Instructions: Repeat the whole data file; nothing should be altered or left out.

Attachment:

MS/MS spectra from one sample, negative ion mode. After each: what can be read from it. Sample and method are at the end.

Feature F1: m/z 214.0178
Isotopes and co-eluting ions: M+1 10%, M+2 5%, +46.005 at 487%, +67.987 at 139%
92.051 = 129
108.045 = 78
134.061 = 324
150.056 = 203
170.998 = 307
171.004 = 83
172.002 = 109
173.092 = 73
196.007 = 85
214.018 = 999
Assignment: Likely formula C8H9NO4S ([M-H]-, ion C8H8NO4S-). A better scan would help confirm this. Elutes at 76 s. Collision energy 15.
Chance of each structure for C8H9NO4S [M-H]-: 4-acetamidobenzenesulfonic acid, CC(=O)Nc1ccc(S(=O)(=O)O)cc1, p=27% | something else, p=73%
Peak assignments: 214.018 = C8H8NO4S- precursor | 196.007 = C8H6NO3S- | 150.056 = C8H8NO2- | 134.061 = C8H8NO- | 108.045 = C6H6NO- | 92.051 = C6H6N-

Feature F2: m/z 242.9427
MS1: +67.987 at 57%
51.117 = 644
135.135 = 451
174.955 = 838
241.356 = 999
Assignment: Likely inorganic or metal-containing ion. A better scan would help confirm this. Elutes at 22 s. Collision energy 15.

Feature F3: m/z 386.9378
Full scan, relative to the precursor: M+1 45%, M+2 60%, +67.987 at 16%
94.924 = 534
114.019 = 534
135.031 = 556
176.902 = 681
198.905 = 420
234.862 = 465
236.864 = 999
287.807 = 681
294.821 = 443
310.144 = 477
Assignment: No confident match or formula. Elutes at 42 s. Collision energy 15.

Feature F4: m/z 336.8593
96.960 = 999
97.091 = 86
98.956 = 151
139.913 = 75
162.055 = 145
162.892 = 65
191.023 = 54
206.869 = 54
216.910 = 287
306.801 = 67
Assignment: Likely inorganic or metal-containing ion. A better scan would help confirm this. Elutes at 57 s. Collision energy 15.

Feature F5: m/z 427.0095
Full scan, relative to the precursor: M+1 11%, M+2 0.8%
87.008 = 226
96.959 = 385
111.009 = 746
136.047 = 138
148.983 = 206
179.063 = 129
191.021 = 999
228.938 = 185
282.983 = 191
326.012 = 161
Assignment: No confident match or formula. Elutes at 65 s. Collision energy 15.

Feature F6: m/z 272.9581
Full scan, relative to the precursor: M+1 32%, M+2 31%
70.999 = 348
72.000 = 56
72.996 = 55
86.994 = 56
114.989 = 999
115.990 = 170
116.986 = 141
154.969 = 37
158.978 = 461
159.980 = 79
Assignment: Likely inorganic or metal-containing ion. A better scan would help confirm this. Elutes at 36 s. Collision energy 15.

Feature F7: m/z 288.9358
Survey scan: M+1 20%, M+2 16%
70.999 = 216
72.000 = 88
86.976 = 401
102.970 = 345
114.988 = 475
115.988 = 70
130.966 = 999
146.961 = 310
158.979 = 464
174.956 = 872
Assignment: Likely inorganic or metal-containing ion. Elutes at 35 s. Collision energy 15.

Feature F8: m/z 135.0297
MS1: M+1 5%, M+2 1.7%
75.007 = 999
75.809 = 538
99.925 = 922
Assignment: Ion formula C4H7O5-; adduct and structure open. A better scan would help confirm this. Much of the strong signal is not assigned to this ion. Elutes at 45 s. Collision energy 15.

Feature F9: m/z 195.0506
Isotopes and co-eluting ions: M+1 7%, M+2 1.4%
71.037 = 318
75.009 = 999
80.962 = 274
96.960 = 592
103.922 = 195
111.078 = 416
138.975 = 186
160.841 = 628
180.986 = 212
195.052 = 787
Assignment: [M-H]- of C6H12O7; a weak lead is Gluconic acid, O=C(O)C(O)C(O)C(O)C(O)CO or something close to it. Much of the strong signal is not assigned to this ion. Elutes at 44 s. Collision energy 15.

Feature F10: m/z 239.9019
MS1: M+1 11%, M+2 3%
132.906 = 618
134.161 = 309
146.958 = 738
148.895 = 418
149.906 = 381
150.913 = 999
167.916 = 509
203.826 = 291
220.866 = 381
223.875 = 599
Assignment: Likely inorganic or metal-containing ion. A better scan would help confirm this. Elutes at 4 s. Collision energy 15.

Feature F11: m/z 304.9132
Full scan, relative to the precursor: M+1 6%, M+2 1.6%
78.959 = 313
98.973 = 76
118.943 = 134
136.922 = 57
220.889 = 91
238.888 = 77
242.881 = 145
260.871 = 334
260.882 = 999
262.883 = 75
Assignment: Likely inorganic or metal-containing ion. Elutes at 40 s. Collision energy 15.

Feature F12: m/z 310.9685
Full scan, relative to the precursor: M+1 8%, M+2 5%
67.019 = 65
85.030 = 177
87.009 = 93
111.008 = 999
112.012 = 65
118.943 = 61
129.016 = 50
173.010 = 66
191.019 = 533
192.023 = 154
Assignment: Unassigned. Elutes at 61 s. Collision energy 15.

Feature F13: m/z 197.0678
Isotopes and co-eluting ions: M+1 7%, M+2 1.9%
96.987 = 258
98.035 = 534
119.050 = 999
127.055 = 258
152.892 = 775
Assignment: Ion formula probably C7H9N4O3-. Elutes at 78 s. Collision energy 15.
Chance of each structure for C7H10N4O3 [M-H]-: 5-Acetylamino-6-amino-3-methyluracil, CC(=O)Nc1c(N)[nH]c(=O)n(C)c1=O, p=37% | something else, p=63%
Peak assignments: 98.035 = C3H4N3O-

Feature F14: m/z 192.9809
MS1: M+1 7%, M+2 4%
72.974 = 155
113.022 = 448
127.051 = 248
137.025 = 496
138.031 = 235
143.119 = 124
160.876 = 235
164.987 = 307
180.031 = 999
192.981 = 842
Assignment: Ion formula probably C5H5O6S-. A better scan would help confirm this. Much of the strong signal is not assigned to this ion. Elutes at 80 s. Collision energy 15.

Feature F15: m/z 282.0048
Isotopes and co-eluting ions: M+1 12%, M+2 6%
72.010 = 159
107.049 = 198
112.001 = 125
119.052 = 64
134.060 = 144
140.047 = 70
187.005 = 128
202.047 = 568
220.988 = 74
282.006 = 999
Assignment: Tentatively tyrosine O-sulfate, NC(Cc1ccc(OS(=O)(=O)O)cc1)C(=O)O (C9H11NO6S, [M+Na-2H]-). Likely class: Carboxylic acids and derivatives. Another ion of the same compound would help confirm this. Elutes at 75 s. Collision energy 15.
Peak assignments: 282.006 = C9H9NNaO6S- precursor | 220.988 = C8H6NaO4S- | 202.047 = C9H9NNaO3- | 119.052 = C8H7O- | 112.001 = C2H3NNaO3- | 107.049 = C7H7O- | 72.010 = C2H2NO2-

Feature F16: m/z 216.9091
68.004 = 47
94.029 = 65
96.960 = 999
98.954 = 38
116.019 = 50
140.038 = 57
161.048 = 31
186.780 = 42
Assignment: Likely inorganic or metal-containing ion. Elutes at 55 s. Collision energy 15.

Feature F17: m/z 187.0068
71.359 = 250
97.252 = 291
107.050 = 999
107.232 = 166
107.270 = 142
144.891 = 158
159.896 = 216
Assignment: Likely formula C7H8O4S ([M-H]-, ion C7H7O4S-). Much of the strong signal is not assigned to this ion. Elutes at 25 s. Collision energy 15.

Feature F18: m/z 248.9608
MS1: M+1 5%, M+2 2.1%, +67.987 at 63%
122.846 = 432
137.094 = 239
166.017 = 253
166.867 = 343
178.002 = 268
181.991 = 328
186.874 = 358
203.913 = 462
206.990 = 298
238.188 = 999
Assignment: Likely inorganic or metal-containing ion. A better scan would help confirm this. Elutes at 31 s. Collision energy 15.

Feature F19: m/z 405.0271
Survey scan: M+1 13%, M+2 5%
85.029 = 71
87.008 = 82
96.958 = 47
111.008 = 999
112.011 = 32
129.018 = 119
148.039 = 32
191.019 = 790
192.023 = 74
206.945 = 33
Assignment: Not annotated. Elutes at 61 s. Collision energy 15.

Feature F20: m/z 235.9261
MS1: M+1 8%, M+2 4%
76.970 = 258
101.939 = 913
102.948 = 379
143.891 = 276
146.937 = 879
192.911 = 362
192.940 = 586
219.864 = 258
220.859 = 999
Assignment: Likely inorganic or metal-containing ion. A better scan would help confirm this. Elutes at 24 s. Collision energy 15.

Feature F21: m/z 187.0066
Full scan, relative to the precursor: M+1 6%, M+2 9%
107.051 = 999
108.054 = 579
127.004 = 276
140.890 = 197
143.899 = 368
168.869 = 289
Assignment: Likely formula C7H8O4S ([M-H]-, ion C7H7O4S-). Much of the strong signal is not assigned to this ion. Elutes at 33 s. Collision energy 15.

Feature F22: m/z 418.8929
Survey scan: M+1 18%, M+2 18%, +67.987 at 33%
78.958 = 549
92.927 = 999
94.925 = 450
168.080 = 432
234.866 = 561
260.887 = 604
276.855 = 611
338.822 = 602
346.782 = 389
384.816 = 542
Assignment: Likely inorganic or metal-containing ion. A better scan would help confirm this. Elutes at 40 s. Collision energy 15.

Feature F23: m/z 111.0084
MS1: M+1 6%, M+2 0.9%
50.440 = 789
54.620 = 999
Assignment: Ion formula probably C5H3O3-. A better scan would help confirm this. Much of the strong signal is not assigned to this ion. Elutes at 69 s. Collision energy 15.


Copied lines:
MS/MS spectra from one sample, negative ion mode. After each: what can be read from it. Sample and method are at the end.

Feature F1: m/z 214.0178
Isotopes and co-eluting ions: M+1 10%, M+2 5%, +46.005 at 487%, +67.987 at 139%
92.051 = 129
108.045 = 78
134.061 = 324
150.056 = 203
170.998 = 307
171.004 = 83
172.002 = 109
173.092 = 73
196.007 = 85
214.018 = 999
Assignment: Likely formula C8H9NO4S ([M-H]-, ion C8H8NO4S-). A better scan would help confirm this. Elutes at 76 s. Collision energy 15.
Chance of each structure for C8H9NO4S [M-H]-: 4-acetamidobenzenesulfonic acid, CC(=O)Nc1ccc(S(=O)(=O)O)cc1, p=27% | something else, p=73%
Peak assignments: 214.018 = C8H8NO4S- precursor | 196.007 = C8H6NO3S- | 150.056 = C8H8NO2- | 134.061 = C8H8NO- | 108.045 = C6H6NO- | 92.051 = C6H6N-

Feature F2: m/z 242.9427
MS1: +67.987 at 57%
51.117 = 644
135.135 = 451
174.955 = 838
241.356 = 999
Assignment: Likely inorganic or metal-containing ion. A better scan would help confirm this. Elutes at 22 s. Collision energy 15.

Feature F3: m/z 386.9378
Full scan, relative to the precursor: M+1 45%, M+2 60%, +67.987 at 16%
94.924 = 534
114.019 = 534
135.031 = 556
176.902 = 681
198.905 = 420
234.862 = 465
236.864 = 999
287.807 = 681
294.821 = 443
310.144 = 477
Assignment: No confident match or formula. Elutes at 42 s. Collision energy 15.

Feature F4: m/z 336.8593
96.960 = 999
97.091 = 86
98.956 = 151
139.913 = 75
162.055 = 145
162.892 = 65
191.023 = 54
206.869 = 54
216.910 = 287
306.801 = 67
Assignment: Likely inorganic or metal-containing ion. A better scan would help confirm this. Elutes at 57 s. Collision energy 15.

Feature F5: m/z 427.0095
Full scan, relative to the precursor: M+1 11%, M+2 0.8%
87.008 = 226
96.959 = 385
111.009 = 746
136.047 = 138
148.983 = 206
179.063 = 129
191.021 = 999
228.938 = 185
282.983 = 191
326.012 = 161
Assignment: No confident match or formula. Elutes at 65 s. Collision energy 15.

Feature F6: m/z 272.9581
Full scan, relative to the precursor: M+1 32%, M+2 31%
70.999 = 348
72.000 = 56
72.996 = 55
86.994 = 56
114.989 = 999
115.990 = 170
116.986 = 141
154.969 = 37
158.978 = 461
159.980 = 79
Assignment: Likely inorganic or metal-containing ion. A better scan would help confirm this. Elutes at 36 s. Collision energy 15.

Feature F7: m/z 288.9358
Survey scan: M+1 20%, M+2 16%
70.999 = 216
72.000 = 88
86.976 = 401
102.970 = 345
114.988 = 475
115.988 = 70
130.966 = 999
146.961 = 310
158.979 = 464
174.956 = 872
Assignment: Likely inorganic or metal-containing ion. Elutes at 35 s. Collision energy 15.

Feature F8: m/z 135.0297
MS1: M+1 5%, M+2 1.7%
75.007 = 999
75.809 = 538
99.925 = 922
Assignment: Ion formula C4H7O5-; adduct and structure open. A better scan would help confirm this. Much of the strong signal is not assigned to this ion. Elutes at 45 s. Collision energy 15.

Feature F9: m/z 195.0506
Isotopes and co-eluting ions: M+1 7%, M+2 1.4%
71.037 = 318
75.009 = 999
80.962 = 274
96.960 = 592
103.922 = 195
111.078 = 416
138.975 = 186
160.841 = 628
180.986 = 212
195.052 = 787
Assignment: [M-H]- of C6H12O7; a weak lead is Gluconic acid, O=C(O)C(O)C(O)C(O)C(O)CO or something close to it. Much of the strong signal is not assigned to this ion. Elutes at 44 s. Collision energy 15.

Feature F10: m/z 239.9019
MS1: M+1 11%, M+2 3%
132.906 = 618
134.161 = 309
146.958 = 738
148.895 = 418
149.906 = 381
150.913 = 999
167.916 = 509
203.826 = 291
220.866 = 381
223.875 = 599
Assignment: Likely inorganic or metal-containing ion. A better scan would help confirm this. Elutes at 4 s. Collision energy 15.

Feature F11: m/z 304.9132
Full scan, relative to the precursor: M+1 6%, M+2 1.6%
78.959 = 313
98.973 = 76
118.943 = 134
136.922 = 57
220.889 = 91
238.888 = 77
242.881 = 145
260.871 = 334
260.882 = 999
262.883 = 75
Assignment: Likely inorganic or metal-containing ion. Elutes at 40 s. Collision energy 15.

Feature F12: m/z 310.9685
Full scan, relative to the precursor: M+1 8%, M+2 5%
67.019 = 65
85.030 = 177
87.009 = 93
111.008 = 999
112.012 = 65
118.943 = 61
129.016 = 50
173.010 = 66
191.019 = 533
192.023 = 154
Assignment: Unassigned. Elutes at 61 s. Collision energy 15.

Feature F13: m/z 197.0678
Isotopes and co-eluting ions: M+1 7%, M+2 1.9%
96.987 = 258
98.035 = 534
119.050 = 999
127.055 = 258
152.892 = 775
Assignment: Ion formula probably C7H9N4O3-. Elutes at 78 s. Collision energy 15.
Chance of each structure for C7H10N4O3 [M-H]-: 5-Acetylamino-6-amino-3-methyluracil, CC(=O)Nc1c(N)[nH]c(=O)n(C)c1=O, p=37% | something else, p=63%
Peak assignments: 98.035 = C3H4N3O-

Feature F14: m/z 192.9809
MS1: M+1 7%, M+2 4%
72.974 = 155
113.022 = 448
127.051 = 248
137.025 = 496
138.031 = 235
143.119 = 124
160.876 = 235
164.987 = 307
180.031 = 999
192.981 = 842
Assignment: Ion formula probably C5H5O6S-. A better scan would help confirm this. Much of the strong signal is not assigned to this ion. Elutes at 80 s. Collision energy 15.

Feature F15: m/z 282.0048
Isotopes and co-eluting ions: M+1 12%, M+2 6%
72.010 = 159
107.049 = 198
112.001 = 125
119.052 = 64
134.060 = 144
140.047 = 70
187.005 = 128
202.047 = 568
220.988 = 74
282.006 = 999
Assignment: Tentatively tyrosine O-sulfate, NC(Cc1ccc(OS(=O)(=O)O)cc1)C(=O)O (C9H11NO6S, [M+Na-2H]-). Likely class: Carboxylic acids and derivatives. Another ion of the same compound would help confirm this. Elutes at 75 s. Collision energy 15.
Peak assignments: 282.006 = C9H9NNaO6S- precursor | 220.988 = C8H6NaO4S- | 202.047 = C9H9NNaO3- | 119.052 = C8H7O- | 112.001 = C2H3NNaO3- | 107.049 = C7H7O- | 72.010 = C2H2NO2-

Feature F16: m/z 216.9091
68.004 = 47
94.029 = 65
96.960 = 999
98.954 = 38
116.019 = 50
140.038 = 57
161.048 = 31
186.780 = 42
Assignment: Likely inorganic or metal-containing ion. Elutes at 55 s. Collision energy 15.

Feature F17: m/z 187.0068
71.359 = 250
97.252 = 291
107.050 = 999
107.232 = 166
107.270 = 142
144.891 = 158
159.896 = 216
Assignment: Likely formula C7H8O4S ([M-H]-, ion C7H7O4S-). Much of the strong signal is not assigned to this ion. Elutes at 25 s. Collision energy 15.

Feature F18: m/z 248.9608
MS1: M+1 5%, M+2 2.1%, +67.987 at 63%
122.846 = 432
137.094 = 239
166.017 = 253
166.867 = 343
178.002 = 268
181.991 = 328
186.874 = 358
203.913 = 462
206.990 = 298
238.188 = 999
Assignment: Likely inorganic or metal-containing ion. A better scan would help confirm this. Elutes at 31 s. Collision energy 15.

Feature F19: m/z 405.0271
Survey scan: M+1 13%, M+2 5%
85.029 = 71
87.008 = 82
96.958 = 47
111.008 = 999
112.011 = 32
129.018 = 119
148.039 = 32
191.019 = 790
192.023 = 74
206.945 = 33
Assignment: Not annotated. Elutes at 61 s. Collision energy 15.

Feature F20: m/z 235.9261
MS1: M+1 8%, M+2 4%
76.970 = 258
101.939 = 913
102.948 = 379
143.891 = 276
146.937 = 879
192.911 = 362
192.940 = 586
219.864 = 258
220.859 = 999
Assignment: Likely inorganic or metal-containing ion. A better scan would help confirm this. Elutes at 24 s. Collision energy 15.

Feature F21: m/z 187.0066
Full scan, relative to the precursor: M+1 6%, M+2 9%
107.051 = 999
108.054 = 579
127.004 = 276
140.890 = 197
143.899 = 368
168.869 = 289
Assignment: Likely formula C7H8O4S ([M-H]-, ion C7H7O4S-). Much of the strong signal is not assigned to this ion. Elutes at 33 s. Collision energy 15.

Feature F22: m/z 418.8929
Survey scan: M+1 18%, M+2 18%, +67.987 at 33%
78.958 = 549
92.927 = 999
94.925 = 450
168.080 = 432
234.866 = 561
260.887 = 604
276.855 = 611
338.822 = 602
346.782 = 389
384.816 = 542
Assignment: Likely inorganic or metal-containing ion. A better scan would help confirm this. Elutes at 40 s. Collision energy 15.

Feature F23: m/z 111.0084
MS1: M+1 6%, M+2 0.9%
50.440 = 789
54.620 = 999
Assignment: Ion formula probably C5H3O3-. A better scan would help confirm this. Much of the strong signal is not assigned to this ion. Elutes at 69 s. Collision energy 15.